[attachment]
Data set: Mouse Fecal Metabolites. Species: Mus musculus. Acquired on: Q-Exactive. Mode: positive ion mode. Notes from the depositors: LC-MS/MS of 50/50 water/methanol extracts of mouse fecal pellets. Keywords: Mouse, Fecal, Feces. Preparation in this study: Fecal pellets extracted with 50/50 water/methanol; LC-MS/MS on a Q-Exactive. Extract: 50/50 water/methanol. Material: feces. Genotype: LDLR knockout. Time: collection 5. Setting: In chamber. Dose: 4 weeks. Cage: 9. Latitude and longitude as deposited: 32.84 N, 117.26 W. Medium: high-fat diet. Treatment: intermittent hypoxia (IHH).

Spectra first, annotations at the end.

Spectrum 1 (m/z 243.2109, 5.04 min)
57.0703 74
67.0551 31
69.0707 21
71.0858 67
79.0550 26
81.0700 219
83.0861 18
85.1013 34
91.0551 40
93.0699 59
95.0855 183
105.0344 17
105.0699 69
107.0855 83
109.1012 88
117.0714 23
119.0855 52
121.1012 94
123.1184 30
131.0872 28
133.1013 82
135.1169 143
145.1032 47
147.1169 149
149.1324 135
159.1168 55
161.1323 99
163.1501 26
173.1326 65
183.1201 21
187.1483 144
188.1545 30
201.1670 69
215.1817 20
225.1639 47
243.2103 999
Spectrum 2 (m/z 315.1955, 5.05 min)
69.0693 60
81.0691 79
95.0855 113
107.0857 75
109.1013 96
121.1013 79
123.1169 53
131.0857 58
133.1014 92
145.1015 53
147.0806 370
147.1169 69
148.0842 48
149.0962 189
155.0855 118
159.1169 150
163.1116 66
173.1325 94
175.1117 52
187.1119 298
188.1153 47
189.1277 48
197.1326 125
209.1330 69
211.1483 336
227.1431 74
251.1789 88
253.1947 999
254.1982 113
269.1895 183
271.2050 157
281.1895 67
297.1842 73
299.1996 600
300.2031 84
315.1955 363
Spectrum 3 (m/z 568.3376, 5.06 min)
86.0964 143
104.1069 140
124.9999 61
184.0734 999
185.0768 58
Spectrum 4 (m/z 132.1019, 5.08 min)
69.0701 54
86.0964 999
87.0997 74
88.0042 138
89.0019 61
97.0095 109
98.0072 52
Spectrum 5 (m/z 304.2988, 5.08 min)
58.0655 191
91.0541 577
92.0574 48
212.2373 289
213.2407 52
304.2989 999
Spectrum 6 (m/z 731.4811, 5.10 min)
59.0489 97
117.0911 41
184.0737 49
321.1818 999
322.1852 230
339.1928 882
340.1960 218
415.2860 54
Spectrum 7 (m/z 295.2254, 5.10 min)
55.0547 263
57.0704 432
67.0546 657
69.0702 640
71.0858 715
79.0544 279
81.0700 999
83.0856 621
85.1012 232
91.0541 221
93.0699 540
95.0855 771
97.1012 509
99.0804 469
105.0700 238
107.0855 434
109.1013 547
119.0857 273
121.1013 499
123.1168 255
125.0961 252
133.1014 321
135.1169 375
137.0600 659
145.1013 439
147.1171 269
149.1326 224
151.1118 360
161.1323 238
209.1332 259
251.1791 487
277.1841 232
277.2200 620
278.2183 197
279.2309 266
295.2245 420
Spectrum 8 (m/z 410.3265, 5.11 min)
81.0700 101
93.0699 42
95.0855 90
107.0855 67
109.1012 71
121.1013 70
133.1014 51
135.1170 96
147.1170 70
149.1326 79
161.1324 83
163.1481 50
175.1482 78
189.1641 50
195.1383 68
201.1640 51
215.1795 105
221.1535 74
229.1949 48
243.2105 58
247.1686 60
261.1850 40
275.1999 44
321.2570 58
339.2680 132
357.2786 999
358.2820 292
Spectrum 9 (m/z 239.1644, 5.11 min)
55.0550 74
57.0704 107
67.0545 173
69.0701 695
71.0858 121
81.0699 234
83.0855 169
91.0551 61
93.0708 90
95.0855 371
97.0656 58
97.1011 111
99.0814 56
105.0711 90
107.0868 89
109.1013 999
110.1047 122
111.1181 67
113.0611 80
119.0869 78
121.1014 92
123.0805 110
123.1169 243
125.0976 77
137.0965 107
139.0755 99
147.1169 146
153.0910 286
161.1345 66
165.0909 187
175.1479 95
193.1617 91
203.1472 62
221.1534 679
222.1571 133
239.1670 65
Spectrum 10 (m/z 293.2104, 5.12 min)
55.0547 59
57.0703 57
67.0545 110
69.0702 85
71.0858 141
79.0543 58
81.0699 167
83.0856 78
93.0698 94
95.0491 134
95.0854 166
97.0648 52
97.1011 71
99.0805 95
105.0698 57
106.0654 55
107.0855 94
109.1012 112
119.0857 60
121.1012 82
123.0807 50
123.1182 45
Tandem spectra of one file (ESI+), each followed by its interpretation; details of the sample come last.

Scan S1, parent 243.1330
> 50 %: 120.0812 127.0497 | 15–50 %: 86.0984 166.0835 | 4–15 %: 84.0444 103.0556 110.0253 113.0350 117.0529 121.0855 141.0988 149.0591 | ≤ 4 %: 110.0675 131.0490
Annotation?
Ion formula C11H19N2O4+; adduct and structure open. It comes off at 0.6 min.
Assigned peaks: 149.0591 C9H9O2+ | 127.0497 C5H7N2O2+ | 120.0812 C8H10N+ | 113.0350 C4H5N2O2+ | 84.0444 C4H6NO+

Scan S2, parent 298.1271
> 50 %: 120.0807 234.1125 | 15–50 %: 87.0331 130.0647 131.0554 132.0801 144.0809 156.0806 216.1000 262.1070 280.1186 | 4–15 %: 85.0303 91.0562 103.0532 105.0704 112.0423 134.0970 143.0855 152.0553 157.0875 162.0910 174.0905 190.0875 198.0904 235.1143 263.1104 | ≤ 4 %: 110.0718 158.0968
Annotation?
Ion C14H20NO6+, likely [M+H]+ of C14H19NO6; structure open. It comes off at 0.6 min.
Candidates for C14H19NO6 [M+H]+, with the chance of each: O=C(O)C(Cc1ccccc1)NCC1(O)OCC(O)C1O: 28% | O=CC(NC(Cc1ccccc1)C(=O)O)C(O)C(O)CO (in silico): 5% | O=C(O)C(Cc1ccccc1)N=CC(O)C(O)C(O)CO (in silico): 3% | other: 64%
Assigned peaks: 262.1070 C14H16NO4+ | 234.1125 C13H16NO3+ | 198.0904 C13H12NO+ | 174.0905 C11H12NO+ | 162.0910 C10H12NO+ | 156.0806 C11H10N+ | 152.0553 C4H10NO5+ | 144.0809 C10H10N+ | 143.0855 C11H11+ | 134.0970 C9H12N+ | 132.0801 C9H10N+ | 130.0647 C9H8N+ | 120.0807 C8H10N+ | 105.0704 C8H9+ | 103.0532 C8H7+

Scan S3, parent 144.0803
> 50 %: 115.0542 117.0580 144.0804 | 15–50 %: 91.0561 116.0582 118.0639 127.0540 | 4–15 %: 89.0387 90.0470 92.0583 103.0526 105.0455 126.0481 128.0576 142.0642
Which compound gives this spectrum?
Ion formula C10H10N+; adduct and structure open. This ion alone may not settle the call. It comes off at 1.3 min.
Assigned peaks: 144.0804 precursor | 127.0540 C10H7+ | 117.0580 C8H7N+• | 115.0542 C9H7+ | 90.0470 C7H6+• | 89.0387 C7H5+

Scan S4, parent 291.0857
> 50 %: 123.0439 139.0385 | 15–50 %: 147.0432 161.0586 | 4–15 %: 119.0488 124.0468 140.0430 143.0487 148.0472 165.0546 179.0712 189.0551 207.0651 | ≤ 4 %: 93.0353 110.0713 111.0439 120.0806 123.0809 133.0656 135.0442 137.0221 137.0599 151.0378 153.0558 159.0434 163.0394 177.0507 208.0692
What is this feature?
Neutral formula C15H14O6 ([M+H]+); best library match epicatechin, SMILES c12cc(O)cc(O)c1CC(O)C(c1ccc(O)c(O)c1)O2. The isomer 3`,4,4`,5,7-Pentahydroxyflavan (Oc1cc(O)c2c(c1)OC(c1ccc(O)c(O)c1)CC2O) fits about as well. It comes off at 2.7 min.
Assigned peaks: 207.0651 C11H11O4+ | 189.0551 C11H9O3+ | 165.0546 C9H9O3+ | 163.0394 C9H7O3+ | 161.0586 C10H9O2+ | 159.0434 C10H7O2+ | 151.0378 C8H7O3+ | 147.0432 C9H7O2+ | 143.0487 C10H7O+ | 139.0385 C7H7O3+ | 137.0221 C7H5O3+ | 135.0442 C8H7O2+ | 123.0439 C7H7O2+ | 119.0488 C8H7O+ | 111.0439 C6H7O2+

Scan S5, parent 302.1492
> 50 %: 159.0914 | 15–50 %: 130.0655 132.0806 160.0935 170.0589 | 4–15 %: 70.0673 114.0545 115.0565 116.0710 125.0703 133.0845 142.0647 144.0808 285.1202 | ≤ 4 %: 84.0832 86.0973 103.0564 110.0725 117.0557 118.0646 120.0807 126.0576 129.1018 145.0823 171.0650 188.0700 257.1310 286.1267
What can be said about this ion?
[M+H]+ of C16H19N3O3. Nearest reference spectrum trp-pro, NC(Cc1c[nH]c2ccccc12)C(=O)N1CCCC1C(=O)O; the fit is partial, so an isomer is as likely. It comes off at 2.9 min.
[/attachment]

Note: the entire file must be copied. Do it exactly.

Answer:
Data set: Mouse Fecal Metabolites. Species: Mus musculus. Acquired on: Q-Exactive. Mode: positive ion mode. Notes from the depositors: LC-MS/MS of 50/50 water/methanol extracts of mouse fecal pellets. Keywords: Mouse, Fecal, Feces. Preparation in this study: Fecal pellets extracted with 50/50 water/methanol; LC-MS/MS on a Q-Exactive. Extract: 50/50 water/methanol. Material: feces. Genotype: LDLR knockout. Time: collection 5. Setting: In chamber. Dose: 4 weeks. Cage: 9. Latitude and longitude as deposited: 32.84 N, 117.26 W. Medium: high-fat diet. Treatment: intermittent hypoxia (IHH).

Spectra first, annotations at the end.

Spectrum 1 (m/z 243.2109, 5.04 min)
57.0703 74
67.0551 31
69.0707 21
71.0858 67
79.0550 26
81.0700 219
83.0861 18
85.1013 34
91.0551 40
93.0699 59
95.0855 183
105.0344 17
105.0699 69
107.0855 83
109.1012 88
117.0714 23
119.0855 52
121.1012 94
123.1184 30
131.0872 28
133.1013 82
135.1169 143
145.1032 47
147.1169 149
149.1324 135
159.1168 55
161.1323 99
163.1501 26
173.1326 65
183.1201 21
187.1483 144
188.1545 30
201.1670 69
215.1817 20
225.1639 47
243.2103 999
Spectrum 2 (m/z 315.1955, 5.05 min)
69.0693 60
81.0691 79
95.0855 113
107.0857 75
109.1013 96
121.1013 79
123.1169 53
131.0857 58
133.1014 92
145.1015 53
147.0806 370
147.1169 69
148.0842 48
149.0962 189
155.0855 118
159.1169 150
163.1116 66
173.1325 94
175.1117 52
187.1119 298
188.1153 47
189.1277 48
197.1326 125
209.1330 69
211.1483 336
227.1431 74
251.1789 88
253.1947 999
254.1982 113
269.1895 183
271.2050 157
281.1895 67
297.1842 73
299.1996 600
300.2031 84
315.1955 363
Spectrum 3 (m/z 568.3376, 5.06 min)
86.0964 143
104.1069 140
124.9999 61
184.0734 999
185.0768 58
Spectrum 4 (m/z 132.1019, 5.08 min)
69.0701 54
86.0964 999
87.0997 74
88.0042 138
89.0019 61
97.0095 109
98.0072 52
Spectrum 5 (m/z 304.2988, 5.08 min)
58.0655 191
91.0541 577
92.0574 48
212.2373 289
213.2407 52
304.2989 999
Spectrum 6 (m/z 731.4811, 5.10 min)
59.0489 97
117.0911 41
184.0737 49
321.1818 999
322.1852 230
339.1928 882
340.1960 218
415.2860 54
Spectrum 7 (m/z 295.2254, 5.10 min)
55.0547 263
57.0704 432
67.0546 657
69.0702 640
71.0858 715
79.0544 279
81.0700 999
83.0856 621
85.1012 232
91.0541 221
93.0699 540
95.0855 771
97.1012 509
99.0804 469
105.0700 238
107.0855 434
109.1013 547
119.0857 273
121.1013 499
123.1168 255
125.0961 252
133.1014 321
135.1169 375
137.0600 659
145.1013 439
147.1171 269
149.1326 224
151.1118 360
161.1323 238
209.1332 259
251.1791 487
277.1841 232
277.2200 620
278.2183 197
279.2309 266
295.2245 420
Spectrum 8 (m/z 410.3265, 5.11 min)
81.0700 101
93.0699 42
95.0855 90
107.0855 67
109.1012 71
121.1013 70
133.1014 51
135.1170 96
147.1170 70
149.1326 79
161.1324 83
163.1481 50
175.1482 78
189.1641 50
195.1383 68
201.1640 51
215.1795 105
221.1535 74
229.1949 48
243.2105 58
247.1686 60
261.1850 40
275.1999 44
321.2570 58
339.2680 132
357.2786 999
358.2820 292
Spectrum 9 (m/z 239.1644, 5.11 min)
55.0550 74
57.0704 107
67.0545 173
69.0701 695
71.0858 121
81.0699 234
83.0855 169
91.0551 61
93.0708 90
95.0855 371
97.0656 58
97.1011 111
99.0814 56
105.0711 90
107.0868 89
109.1013 999
110.1047 122
111.1181 67
113.0611 80
119.0869 78
121.1014 92
123.0805 110
123.1169 243
125.0976 77
137.0965 107
139.0755 99
147.1169 146
153.0910 286
161.1345 66
165.0909 187
175.1479 95
193.1617 91
203.1472 62
221.1534 679
222.1571 133
239.1670 65
Spectrum 10 (m/z 293.2104, 5.12 min)
55.0547 59
57.0703 57
67.0545 110
69.0702 85
71.0858 141
79.0543 58
81.0699 167
83.0856 78
93.0698 94
95.0491 134
95.0854 166
97.0648 52
97.1011 71
99.0805 95
105.0698 57
106.0654 55
107.0855 94
109.1012 112
119.0857 60
121.1012 82
123.0807 50
123.1182 45
Tandem spectra of one file (ESI+), each followed by its interpretation; details of the sample come last.

Scan S1, parent 243.1330
> 50 %: 120.0812 127.0497 | 15–50 %: 86.0984 166.0835 | 4–15 %: 84.0444 103.0556 110.0253 113.0350 117.0529 121.0855 141.0988 149.0591 | ≤ 4 %: 110.0675 131.0490
Annotation?
Ion formula C11H19N2O4+; adduct and structure open. It comes off at 0.6 min.
Assigned peaks: 149.0591 C9H9O2+ | 127.0497 C5H7N2O2+ | 120.0812 C8H10N+ | 113.0350 C4H5N2O2+ | 84.0444 C4H6NO+

Scan S2, parent 298.1271
> 50 %: 120.0807 234.1125 | 15–50 %: 87.0331 130.0647 131.0554 132.0801 144.0809 156.0806 216.1000 262.1070 280.1186 | 4–15 %: 85.0303 91.0562 103.0532 105.0704 112.0423 134.0970 143.0855 152.0553 157.0875 162.0910 174.0905 190.0875 198.0904 235.1143 263.1104 | ≤ 4 %: 110.0718 158.0968
Annotation?
Ion C14H20NO6+, likely [M+H]+ of C14H19NO6; structure open. It comes off at 0.6 min.
Candidates for C14H19NO6 [M+H]+, with the chance of each: O=C(O)C(Cc1ccccc1)NCC1(O)OCC(O)C1O: 28% | O=CC(NC(Cc1ccccc1)C(=O)O)C(O)C(O)CO (in silico): 5% | O=C(O)C(Cc1ccccc1)N=CC(O)C(O)C(O)CO (in silico): 3% | other: 64%
Assigned peaks: 262.1070 C14H16NO4+ | 234.1125 C13H16NO3+ | 198.0904 C13H12NO+ | 174.0905 C11H12NO+ | 162.0910 C10H12NO+ | 156.0806 C11H10N+ | 152.0553 C4H10NO5+ | 144.0809 C10H10N+ | 143.0855 C11H11+ | 134.0970 C9H12N+ | 132.0801 C9H10N+ | 130.0647 C9H8N+ | 120.0807 C8H10N+ | 105.0704 C8H9+ | 103.0532 C8H7+

Scan S3, parent 144.0803
> 50 %: 115.0542 117.0580 144.0804 | 15–50 %: 91.0561 116.0582 118.0639 127.0540 | 4–15 %: 89.0387 90.0470 92.0583 103.0526 105.0455 126.0481 128.0576 142.0642
Which compound gives this spectrum?
Ion formula C10H10N+; adduct and structure open. This ion alone may not settle the call. It comes off at 1.3 min.
Assigned peaks: 144.0804 precursor | 127.0540 C10H7+ | 117.0580 C8H7N+• | 115.0542 C9H7+ | 90.0470 C7H6+• | 89.0387 C7H5+

Scan S4, parent 291.0857
> 50 %: 123.0439 139.0385 | 15–50 %: 147.0432 161.0586 | 4–15 %: 119.0488 124.0468 140.0430 143.0487 148.0472 165.0546 179.0712 189.0551 207.0651 | ≤ 4 %: 93.0353 110.0713 111.0439 120.0806 123.0809 133.0656 135.0442 137.0221 137.0599 151.0378 153.0558 159.0434 163.0394 177.0507 208.0692
What is this feature?
Neutral formula C15H14O6 ([M+H]+); best library match epicatechin, SMILES c12cc(O)cc(O)c1CC(O)C(c1ccc(O)c(O)c1)O2. The isomer 3`,4,4`,5,7-Pentahydroxyflavan (Oc1cc(O)c2c(c1)OC(c1ccc(O)c(O)c1)CC2O) fits about as well. It comes off at 2.7 min.
Assigned peaks: 207.0651 C11H11O4+ | 189.0551 C11H9O3+ | 165.0546 C9H9O3+ | 163.0394 C9H7O3+ | 161.0586 C10H9O2+ | 159.0434 C10H7O2+ | 151.0378 C8H7O3+ | 147.0432 C9H7O2+ | 143.0487 C10H7O+ | 139.0385 C7H7O3+ | 137.0221 C7H5O3+ | 135.0442 C8H7O2+ | 123.0439 C7H7O2+ | 119.0488 C8H7O+ | 111.0439 C6H7O2+

Scan S5, parent 302.1492
> 50 %: 159.0914 | 15–50 %: 130.0655 132.0806 160.0935 170.0589 | 4–15 %: 70.0673 114.0545 115.0565 116.0710 125.0703 133.0845 142.0647 144.0808 285.1202 | ≤ 4 %: 84.0832 86.0973 103.0564 110.0725 117.0557 118.0646 120.0807 126.0576 129.1018 145.0823 171.0650 188.0700 257.1310 286.1267
What can be said about this ion?
[M+H]+ of C16H19N3O3. Nearest reference spectrum trp-pro, NC(Cc1c[nH]c2ccccc12)C(=O)N1CCCC1C(=O)O; the fit is partial, so an isomer is as likely. It comes off at 2.9 min.